The story of the
Chrimes, Crimes, Chrymes and Crymes
A new way of naming children?
This story is based on data from the UK only, but the findings and principles involved probably relate to other countries also.
There is an assumption in this research that a child will be given the surname of the father. A known exception to this rule is in the case of an illegitimate child who may be given the mother's surname. This circumstance is of course not new, but is particularly evident from the Births Index records since they started to include the mother's maiden surname in 1911. This is not to say that illegitimacy started in 1911, as there are many parish records of Christenings where the church minister has included the word "illegitimate" or "bastard" in the record. The earliest relevant example of this is Rychard CRYMES who was Christened at Bunbury, Cheshire in 1600!
There has always been another rather unusual way in which a child could be given the mother's maiden surname, that is where the mother and father have the same surname before marriage. There is a CHRIMES example of this: Ezra John CHRIMES married Annie CHRIMES in 1896 in Cheshire and they had nine children (though sadly three died in infancy).
Since about 1980 the traditional norm of marriage has diminished in popularity, and with it the traditional norm of naming children after the father. So, in some cases parents deliberately choose to name their child after the mother. In parallel with this change, some births have started to appear in the Births Index TWICE, once in the surname of the father and once in the surname of the mother. I had previously thought that this reflected uncertainty as to which surname the child would use, but that is not the case. I have now established that, where the parents are not married, the registrar is required to index the birth under both parents' names. Turning this statement around, we can say that if a birth is indexed under two surnames, then the parents were not married at the date of the birth. This is, on the one hand, useful information for us researchers but, on the other hand, still does not tell us the child's surname.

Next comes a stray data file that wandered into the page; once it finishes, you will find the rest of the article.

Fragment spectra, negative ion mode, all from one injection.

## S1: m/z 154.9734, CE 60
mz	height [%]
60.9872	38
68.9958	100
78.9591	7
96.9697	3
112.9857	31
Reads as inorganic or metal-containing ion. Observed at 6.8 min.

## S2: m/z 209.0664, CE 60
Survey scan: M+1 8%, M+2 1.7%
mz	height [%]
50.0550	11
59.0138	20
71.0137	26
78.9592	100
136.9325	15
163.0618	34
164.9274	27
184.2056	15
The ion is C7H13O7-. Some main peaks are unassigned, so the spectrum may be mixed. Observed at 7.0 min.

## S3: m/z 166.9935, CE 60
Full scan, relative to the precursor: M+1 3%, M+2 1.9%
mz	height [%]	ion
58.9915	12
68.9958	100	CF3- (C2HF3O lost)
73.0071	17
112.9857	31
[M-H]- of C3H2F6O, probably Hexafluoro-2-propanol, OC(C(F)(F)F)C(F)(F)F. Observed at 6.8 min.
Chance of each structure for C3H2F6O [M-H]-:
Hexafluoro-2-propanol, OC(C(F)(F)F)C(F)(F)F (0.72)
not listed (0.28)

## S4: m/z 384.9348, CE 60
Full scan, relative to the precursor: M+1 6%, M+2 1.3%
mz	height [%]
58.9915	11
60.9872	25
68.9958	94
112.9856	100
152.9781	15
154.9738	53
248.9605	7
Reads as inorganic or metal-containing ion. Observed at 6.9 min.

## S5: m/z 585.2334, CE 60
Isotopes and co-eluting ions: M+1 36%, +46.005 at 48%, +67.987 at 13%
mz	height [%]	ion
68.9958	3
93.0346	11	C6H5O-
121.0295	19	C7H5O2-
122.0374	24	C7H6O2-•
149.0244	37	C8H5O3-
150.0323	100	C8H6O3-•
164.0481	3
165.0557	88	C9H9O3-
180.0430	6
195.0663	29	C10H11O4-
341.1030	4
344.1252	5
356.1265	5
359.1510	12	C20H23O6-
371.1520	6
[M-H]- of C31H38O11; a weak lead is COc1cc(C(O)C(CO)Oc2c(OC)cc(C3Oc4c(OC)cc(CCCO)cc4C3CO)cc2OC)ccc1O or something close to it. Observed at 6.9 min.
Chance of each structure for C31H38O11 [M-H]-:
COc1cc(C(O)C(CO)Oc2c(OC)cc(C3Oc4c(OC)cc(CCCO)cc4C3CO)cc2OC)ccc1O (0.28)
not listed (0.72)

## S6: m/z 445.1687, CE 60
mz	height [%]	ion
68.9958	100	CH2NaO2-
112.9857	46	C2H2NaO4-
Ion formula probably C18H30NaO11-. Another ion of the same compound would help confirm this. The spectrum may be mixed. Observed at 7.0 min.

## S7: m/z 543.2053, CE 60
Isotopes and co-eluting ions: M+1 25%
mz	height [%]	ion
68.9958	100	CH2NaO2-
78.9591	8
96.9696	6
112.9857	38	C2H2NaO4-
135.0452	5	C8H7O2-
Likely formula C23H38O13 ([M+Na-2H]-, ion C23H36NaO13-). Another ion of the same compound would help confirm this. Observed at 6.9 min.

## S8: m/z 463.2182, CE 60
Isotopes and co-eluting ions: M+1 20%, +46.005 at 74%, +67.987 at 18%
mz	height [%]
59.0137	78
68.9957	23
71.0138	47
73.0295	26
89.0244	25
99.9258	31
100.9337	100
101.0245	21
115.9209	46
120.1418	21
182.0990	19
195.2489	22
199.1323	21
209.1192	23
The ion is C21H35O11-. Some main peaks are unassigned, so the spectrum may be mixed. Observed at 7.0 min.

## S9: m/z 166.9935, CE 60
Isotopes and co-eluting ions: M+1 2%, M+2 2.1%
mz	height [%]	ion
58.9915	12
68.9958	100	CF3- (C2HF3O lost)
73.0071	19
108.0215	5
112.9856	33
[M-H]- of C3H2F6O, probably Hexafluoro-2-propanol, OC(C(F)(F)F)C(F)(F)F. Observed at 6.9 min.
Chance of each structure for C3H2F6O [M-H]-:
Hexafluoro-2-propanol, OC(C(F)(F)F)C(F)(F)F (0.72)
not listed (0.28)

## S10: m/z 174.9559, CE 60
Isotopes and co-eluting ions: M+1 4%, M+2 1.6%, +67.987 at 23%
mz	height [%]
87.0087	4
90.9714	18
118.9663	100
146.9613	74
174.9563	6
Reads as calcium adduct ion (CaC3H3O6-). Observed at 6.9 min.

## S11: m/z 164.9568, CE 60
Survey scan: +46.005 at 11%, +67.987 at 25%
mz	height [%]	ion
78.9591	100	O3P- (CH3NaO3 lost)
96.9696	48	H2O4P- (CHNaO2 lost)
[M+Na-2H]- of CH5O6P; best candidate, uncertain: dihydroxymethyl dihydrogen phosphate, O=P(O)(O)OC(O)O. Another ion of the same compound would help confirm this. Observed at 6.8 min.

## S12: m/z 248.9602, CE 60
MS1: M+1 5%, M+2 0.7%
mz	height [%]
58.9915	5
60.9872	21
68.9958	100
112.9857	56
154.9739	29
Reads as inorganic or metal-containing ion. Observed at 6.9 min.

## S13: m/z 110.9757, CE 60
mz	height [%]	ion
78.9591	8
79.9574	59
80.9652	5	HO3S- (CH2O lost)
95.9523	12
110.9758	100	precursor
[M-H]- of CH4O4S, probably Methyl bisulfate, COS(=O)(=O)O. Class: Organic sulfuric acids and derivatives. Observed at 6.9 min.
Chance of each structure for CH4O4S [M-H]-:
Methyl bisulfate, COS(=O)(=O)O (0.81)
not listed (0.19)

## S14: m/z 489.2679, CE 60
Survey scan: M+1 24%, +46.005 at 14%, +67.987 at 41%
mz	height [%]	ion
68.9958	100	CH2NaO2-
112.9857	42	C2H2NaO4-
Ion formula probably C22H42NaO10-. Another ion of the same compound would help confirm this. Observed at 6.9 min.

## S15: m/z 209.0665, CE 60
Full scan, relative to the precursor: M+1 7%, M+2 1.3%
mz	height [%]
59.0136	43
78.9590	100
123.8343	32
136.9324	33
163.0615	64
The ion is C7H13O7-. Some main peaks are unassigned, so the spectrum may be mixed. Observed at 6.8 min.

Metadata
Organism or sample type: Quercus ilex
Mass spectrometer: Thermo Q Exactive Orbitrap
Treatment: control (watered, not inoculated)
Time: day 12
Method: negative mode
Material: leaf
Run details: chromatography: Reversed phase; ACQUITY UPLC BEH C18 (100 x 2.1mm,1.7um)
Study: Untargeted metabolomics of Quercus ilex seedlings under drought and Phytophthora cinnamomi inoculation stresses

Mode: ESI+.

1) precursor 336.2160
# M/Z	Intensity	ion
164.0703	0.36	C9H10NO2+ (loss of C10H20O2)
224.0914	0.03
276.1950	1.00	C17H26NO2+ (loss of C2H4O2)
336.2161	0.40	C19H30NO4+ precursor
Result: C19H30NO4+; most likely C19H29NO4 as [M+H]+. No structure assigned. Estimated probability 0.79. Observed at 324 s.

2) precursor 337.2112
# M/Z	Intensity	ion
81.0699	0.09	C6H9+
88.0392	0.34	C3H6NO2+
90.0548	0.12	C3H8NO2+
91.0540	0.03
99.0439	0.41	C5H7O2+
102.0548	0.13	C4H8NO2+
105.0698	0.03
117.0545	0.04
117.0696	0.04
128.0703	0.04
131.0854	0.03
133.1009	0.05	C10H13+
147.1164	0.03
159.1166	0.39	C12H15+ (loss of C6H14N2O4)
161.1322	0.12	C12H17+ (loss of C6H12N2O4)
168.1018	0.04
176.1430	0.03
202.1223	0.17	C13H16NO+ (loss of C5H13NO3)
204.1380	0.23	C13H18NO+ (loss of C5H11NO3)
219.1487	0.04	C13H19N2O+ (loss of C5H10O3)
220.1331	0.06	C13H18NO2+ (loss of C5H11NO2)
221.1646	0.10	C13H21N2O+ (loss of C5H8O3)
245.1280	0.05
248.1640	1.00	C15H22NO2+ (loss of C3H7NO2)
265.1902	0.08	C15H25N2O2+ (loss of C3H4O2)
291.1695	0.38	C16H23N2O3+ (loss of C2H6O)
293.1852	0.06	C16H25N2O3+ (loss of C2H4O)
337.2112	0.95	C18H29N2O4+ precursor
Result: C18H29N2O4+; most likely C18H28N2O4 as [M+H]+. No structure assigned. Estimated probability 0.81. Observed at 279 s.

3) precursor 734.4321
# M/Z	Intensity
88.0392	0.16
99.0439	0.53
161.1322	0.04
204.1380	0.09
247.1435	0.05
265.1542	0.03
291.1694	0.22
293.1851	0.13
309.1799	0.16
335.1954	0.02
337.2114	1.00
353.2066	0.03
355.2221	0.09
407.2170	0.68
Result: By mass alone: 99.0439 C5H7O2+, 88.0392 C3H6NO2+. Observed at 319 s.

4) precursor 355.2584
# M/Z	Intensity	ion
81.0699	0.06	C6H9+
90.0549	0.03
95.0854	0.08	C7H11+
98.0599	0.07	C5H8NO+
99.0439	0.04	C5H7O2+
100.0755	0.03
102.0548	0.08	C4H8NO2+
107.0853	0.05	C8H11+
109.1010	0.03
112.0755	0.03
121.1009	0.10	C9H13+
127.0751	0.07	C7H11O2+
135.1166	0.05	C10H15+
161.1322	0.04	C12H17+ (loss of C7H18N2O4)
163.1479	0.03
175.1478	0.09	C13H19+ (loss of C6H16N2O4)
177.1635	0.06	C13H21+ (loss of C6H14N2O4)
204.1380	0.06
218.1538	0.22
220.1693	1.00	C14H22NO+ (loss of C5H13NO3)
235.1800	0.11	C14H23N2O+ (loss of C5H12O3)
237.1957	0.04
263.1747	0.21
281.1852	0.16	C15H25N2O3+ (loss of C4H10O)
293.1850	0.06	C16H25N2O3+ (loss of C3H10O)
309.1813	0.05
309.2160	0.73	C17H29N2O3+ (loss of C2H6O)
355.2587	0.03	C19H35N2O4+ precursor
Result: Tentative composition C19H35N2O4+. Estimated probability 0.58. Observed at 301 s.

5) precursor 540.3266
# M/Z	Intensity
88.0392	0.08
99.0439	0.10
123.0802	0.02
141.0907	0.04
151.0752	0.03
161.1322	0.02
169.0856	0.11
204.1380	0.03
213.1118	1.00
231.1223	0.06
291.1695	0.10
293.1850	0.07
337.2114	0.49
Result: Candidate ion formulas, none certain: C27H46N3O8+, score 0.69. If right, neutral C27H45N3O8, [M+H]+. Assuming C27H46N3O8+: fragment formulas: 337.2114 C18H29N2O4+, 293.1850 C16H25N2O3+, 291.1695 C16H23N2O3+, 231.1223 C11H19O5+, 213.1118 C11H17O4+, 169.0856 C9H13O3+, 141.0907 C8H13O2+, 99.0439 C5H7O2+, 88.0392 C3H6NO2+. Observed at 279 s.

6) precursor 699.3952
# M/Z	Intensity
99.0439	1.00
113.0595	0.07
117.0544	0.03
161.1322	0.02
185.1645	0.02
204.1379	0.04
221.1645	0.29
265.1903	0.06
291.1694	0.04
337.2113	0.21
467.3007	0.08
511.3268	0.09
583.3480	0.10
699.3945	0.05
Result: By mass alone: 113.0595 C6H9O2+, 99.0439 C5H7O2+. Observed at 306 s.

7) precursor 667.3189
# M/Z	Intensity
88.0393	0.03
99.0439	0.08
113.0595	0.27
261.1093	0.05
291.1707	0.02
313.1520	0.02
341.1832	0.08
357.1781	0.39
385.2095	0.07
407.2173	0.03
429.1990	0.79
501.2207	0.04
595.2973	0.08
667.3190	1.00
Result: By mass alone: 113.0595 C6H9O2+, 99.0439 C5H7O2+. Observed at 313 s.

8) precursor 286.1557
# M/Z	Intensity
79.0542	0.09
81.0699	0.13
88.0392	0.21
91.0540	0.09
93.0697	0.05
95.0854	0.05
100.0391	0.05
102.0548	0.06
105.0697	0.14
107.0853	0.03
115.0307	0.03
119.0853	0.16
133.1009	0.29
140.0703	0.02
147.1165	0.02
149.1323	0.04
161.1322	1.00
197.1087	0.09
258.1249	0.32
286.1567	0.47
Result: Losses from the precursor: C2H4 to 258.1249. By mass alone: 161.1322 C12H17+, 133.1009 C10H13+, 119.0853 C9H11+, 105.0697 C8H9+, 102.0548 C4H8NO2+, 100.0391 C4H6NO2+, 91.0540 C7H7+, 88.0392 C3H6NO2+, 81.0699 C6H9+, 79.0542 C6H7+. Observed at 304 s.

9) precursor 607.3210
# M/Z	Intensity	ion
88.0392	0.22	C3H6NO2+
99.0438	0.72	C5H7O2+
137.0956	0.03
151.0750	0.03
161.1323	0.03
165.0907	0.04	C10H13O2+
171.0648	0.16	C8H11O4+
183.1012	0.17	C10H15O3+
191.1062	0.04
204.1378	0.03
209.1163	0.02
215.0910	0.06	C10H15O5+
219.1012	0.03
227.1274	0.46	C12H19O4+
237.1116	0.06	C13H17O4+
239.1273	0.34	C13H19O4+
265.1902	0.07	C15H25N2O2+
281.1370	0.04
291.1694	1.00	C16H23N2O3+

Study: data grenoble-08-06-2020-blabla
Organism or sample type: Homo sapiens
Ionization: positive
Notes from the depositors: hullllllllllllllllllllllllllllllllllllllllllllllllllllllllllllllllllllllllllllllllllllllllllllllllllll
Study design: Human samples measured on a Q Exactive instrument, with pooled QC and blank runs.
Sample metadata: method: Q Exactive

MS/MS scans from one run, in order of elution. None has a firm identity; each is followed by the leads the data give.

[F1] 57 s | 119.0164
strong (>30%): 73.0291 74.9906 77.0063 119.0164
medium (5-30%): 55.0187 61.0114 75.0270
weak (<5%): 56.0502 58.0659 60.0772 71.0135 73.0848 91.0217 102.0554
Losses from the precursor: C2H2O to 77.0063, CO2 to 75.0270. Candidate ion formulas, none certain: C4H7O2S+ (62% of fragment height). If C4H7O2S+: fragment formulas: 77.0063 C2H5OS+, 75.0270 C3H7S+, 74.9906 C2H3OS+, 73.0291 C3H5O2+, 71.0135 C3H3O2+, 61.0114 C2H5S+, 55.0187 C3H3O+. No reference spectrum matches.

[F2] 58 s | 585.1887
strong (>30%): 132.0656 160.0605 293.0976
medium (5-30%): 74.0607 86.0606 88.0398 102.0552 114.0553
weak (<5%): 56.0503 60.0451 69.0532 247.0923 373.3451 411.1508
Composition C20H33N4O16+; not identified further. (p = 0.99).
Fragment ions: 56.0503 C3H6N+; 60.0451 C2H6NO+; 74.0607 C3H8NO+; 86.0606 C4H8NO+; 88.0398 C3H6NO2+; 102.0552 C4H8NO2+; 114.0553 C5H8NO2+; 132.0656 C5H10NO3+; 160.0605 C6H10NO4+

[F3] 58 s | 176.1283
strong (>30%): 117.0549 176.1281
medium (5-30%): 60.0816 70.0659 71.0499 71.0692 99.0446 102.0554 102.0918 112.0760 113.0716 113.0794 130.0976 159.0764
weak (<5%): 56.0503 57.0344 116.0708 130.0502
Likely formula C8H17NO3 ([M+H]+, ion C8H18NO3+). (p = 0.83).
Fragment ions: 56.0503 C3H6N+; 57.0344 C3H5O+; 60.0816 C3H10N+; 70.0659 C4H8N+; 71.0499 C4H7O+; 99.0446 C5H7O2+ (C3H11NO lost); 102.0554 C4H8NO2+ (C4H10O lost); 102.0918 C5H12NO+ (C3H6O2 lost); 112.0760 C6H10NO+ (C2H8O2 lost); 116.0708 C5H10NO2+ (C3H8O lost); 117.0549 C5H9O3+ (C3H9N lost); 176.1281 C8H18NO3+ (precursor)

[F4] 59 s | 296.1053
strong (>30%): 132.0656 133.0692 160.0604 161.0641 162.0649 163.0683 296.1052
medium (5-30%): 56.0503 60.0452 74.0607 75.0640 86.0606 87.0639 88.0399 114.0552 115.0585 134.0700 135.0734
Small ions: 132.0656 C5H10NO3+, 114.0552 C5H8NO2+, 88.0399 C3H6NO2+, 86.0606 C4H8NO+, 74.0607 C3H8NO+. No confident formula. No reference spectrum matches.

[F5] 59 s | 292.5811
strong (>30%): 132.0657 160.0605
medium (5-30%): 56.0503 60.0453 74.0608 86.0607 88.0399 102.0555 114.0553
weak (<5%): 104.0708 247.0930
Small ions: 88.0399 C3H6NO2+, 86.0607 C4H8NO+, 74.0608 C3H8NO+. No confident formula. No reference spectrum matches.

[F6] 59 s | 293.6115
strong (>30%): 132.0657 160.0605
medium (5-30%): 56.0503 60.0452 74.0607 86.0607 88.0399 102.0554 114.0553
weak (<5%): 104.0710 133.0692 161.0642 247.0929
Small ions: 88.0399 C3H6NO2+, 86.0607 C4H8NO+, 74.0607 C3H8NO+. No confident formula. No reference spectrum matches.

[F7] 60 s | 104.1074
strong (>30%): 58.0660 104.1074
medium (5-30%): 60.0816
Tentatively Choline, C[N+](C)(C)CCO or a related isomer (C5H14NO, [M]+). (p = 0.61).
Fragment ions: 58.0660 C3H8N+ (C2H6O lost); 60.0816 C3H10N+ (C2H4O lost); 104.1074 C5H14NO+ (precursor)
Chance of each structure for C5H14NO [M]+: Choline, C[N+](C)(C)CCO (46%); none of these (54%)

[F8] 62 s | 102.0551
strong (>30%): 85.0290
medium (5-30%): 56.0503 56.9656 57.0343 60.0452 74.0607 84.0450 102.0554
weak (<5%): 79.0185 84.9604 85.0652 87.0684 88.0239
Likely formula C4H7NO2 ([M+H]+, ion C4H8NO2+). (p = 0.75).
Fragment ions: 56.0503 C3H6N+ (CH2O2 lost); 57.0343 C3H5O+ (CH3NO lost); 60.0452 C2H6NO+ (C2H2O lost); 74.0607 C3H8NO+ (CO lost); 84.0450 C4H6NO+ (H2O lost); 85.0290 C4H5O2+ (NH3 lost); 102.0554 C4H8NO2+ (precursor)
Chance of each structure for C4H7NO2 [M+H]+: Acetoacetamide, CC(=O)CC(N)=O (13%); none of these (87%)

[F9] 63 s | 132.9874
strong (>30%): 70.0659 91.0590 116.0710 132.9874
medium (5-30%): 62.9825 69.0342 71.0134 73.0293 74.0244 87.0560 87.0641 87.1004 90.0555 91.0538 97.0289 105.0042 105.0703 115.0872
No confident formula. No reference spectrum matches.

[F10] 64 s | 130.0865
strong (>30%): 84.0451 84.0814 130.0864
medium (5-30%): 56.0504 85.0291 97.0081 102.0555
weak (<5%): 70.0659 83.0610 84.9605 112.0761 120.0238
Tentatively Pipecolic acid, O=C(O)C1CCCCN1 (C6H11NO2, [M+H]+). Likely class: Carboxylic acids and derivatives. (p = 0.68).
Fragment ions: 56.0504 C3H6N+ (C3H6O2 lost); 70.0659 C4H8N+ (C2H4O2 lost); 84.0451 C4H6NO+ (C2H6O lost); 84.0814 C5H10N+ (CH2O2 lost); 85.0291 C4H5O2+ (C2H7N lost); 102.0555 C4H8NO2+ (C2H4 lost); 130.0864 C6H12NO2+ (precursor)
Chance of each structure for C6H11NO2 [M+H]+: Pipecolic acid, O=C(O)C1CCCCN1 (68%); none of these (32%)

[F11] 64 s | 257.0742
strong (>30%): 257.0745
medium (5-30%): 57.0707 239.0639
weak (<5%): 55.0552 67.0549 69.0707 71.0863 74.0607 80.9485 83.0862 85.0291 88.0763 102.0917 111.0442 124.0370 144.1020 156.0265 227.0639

I also now know that the informant is required to give the child's surname at the time of registration. This might seem obvious, but if, like me, you have a hand-written UK birth certificate, you will find that it does not give your surname. Only since computerisation have UK birth certificates given the child's surname. The child's surname given by the informant may be the father's surname, the mother's surname or something else entirely! Whatever surname is given, that surname will appear (as the, or one of the entries) in the births index.
There are a few cases where the birth is indexed three times, typically in the style SMITH, JONES and SMITH-JONES. This would appear to add more confusion, but in fact it gives us a direct indication of the child's surname. In such cases, the parents were not married at the date of the birth, and the child has been given the double-barrelled surname.
I should make it clear that, despite these modern-day complications, a child will always have just one Birth Certificate, which will clearly indicate their surname. Unfortunately we One-Name-Study researchers generally don't have access to these Certificates, so we must attempt to interpret the Births Index to the best of our abilities.
I have included in this research all children who have a CHRIMES or CRIMES Births Index record, but I must acknowledge that some of them may not in fact have that surname.
|Do you have any experience of dual indexing of births? Can you confirm or correct my understanding?|
Revised March 2021 David Chrimes